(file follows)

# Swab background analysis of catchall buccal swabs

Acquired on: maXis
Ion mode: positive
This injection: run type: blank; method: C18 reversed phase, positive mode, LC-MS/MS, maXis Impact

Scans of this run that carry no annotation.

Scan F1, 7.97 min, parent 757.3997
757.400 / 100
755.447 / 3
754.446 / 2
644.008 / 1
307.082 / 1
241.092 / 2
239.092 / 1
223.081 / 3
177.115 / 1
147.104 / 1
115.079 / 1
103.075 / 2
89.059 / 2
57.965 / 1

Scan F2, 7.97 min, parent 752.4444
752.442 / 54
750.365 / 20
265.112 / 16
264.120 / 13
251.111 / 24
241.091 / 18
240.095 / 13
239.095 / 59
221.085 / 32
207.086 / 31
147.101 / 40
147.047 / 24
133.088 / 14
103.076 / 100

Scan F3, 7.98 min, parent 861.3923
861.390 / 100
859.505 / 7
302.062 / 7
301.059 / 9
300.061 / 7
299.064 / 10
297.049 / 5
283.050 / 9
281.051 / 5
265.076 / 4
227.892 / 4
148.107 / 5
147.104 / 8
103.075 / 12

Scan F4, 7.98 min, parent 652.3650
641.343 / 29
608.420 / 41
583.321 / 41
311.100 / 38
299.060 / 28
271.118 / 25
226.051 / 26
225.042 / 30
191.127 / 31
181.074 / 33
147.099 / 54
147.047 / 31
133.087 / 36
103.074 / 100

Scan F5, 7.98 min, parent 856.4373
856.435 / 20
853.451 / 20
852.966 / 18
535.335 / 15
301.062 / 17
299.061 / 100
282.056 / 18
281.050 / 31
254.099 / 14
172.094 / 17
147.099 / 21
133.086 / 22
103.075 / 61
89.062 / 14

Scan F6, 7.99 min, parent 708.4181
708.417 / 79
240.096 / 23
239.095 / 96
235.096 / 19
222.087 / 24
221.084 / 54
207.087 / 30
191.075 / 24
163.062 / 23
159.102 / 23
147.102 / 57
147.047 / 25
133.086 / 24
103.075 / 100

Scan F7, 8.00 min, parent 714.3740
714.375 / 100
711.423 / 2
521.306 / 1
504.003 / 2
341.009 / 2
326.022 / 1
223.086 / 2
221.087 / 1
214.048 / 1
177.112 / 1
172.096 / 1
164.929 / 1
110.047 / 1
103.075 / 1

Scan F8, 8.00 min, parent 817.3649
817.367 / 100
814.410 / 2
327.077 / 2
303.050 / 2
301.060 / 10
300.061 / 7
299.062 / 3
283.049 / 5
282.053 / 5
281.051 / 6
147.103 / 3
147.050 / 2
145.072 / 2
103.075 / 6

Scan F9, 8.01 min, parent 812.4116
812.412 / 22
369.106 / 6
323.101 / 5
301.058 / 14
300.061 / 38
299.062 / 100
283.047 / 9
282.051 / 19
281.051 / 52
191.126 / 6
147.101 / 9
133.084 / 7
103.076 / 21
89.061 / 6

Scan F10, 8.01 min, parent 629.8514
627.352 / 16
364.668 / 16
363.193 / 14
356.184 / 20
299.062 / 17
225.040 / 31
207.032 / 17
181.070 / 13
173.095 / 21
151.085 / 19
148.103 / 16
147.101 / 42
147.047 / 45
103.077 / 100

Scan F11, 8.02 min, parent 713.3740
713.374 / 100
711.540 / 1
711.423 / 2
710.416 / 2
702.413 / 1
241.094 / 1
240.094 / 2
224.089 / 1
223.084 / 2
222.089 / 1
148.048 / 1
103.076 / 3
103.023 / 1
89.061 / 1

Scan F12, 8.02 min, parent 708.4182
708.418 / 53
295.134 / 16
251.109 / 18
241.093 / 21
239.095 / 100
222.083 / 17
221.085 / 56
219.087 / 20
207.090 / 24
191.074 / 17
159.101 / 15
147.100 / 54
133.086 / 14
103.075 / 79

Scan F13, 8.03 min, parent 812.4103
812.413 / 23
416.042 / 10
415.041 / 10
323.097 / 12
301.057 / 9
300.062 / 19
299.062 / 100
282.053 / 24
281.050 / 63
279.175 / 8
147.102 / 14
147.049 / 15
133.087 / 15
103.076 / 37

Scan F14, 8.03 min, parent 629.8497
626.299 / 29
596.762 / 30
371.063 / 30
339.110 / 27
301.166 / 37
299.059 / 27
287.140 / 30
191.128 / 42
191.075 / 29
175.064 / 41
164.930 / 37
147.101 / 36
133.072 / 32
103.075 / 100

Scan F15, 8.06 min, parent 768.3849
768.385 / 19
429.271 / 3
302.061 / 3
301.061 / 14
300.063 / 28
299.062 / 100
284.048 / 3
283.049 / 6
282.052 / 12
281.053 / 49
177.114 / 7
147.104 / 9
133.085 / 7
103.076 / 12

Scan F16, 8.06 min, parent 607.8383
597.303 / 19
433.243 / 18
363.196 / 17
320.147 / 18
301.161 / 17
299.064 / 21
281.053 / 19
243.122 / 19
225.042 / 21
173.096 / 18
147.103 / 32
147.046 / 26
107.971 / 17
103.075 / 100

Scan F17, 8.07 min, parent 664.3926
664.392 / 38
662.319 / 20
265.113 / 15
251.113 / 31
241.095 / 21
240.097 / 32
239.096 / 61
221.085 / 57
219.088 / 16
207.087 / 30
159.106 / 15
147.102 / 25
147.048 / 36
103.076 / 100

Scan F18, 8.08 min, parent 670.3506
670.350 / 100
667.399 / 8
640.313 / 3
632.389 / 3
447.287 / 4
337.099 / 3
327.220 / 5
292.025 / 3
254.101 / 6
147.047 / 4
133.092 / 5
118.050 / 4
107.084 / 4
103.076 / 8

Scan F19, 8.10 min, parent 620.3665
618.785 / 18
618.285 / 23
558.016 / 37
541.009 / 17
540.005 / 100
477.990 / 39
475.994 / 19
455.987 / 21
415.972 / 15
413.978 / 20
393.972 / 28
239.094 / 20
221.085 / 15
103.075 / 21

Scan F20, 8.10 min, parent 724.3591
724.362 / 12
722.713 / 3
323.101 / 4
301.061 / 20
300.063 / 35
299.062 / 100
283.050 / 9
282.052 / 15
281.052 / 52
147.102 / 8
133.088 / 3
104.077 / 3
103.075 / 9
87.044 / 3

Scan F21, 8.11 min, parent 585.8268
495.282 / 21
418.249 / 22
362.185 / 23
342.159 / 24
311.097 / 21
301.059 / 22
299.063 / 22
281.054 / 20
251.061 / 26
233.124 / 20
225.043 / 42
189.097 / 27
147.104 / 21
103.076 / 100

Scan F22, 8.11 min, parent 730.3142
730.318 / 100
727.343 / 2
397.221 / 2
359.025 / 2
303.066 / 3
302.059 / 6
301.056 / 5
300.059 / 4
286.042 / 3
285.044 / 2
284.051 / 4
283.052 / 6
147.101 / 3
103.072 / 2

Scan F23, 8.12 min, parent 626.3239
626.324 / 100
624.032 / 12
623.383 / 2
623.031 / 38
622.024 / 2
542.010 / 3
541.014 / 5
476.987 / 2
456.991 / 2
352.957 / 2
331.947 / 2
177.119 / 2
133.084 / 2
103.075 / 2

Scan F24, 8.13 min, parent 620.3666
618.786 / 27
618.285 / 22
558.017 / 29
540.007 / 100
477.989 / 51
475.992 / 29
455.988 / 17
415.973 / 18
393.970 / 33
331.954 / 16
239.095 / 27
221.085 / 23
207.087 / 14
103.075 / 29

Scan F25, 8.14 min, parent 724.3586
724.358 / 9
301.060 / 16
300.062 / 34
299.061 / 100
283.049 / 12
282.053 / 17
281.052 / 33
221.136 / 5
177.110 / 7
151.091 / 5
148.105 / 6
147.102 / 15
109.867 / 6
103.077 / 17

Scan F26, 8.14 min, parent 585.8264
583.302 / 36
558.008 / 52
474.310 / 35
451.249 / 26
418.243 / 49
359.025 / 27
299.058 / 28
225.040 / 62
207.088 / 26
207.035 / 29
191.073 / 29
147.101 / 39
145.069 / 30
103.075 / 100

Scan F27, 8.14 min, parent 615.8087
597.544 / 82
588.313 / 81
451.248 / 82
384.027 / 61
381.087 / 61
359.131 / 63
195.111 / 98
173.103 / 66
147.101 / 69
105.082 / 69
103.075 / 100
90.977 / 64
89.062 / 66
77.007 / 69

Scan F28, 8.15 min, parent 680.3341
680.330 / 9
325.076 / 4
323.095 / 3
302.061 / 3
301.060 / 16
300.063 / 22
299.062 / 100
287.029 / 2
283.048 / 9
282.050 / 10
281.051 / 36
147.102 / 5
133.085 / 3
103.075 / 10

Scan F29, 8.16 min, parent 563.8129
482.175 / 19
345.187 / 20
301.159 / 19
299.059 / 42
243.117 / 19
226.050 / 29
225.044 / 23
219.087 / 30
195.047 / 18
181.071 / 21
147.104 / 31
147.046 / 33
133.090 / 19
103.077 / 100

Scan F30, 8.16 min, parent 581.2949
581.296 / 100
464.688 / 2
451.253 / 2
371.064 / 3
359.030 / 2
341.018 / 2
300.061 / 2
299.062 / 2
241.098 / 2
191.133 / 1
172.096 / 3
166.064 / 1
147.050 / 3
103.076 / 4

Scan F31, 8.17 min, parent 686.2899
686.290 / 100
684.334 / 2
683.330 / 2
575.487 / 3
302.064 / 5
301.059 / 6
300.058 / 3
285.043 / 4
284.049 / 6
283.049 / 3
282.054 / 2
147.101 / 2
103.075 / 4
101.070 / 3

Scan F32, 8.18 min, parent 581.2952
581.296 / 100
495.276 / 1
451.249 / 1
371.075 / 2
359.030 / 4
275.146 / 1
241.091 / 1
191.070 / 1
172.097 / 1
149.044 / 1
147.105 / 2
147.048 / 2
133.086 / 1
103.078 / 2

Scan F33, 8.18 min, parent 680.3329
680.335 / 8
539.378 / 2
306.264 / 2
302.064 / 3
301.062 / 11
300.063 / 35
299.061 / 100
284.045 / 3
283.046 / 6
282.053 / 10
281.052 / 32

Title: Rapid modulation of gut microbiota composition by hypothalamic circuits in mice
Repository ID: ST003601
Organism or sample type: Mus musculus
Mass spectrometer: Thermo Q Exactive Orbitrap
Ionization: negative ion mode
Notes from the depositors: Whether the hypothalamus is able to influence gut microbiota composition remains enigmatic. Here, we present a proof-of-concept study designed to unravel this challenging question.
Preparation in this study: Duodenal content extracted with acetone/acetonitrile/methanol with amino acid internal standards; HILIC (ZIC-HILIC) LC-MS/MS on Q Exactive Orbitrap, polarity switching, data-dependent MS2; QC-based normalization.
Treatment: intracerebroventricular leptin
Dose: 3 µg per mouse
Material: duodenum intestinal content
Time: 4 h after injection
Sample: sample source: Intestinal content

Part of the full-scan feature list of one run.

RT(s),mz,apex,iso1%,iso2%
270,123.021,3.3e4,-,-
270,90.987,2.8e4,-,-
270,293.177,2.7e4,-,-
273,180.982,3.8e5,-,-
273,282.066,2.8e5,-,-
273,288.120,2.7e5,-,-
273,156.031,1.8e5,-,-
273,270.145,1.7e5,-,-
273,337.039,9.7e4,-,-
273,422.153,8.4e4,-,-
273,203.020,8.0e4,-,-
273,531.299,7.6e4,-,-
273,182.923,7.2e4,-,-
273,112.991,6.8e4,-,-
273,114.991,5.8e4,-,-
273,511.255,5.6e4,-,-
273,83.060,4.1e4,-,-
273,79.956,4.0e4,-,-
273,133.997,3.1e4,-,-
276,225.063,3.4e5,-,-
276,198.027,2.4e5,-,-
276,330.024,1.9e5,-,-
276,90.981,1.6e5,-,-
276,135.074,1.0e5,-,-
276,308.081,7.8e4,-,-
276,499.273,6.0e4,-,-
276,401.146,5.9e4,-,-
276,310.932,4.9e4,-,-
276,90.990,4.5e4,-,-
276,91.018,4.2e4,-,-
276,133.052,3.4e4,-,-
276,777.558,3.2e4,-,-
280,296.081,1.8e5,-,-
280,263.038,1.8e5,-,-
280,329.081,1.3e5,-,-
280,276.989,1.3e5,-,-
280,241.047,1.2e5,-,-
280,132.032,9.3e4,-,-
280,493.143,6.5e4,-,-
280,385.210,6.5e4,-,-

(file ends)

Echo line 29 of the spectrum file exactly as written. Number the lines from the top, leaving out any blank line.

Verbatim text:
239.095 / 59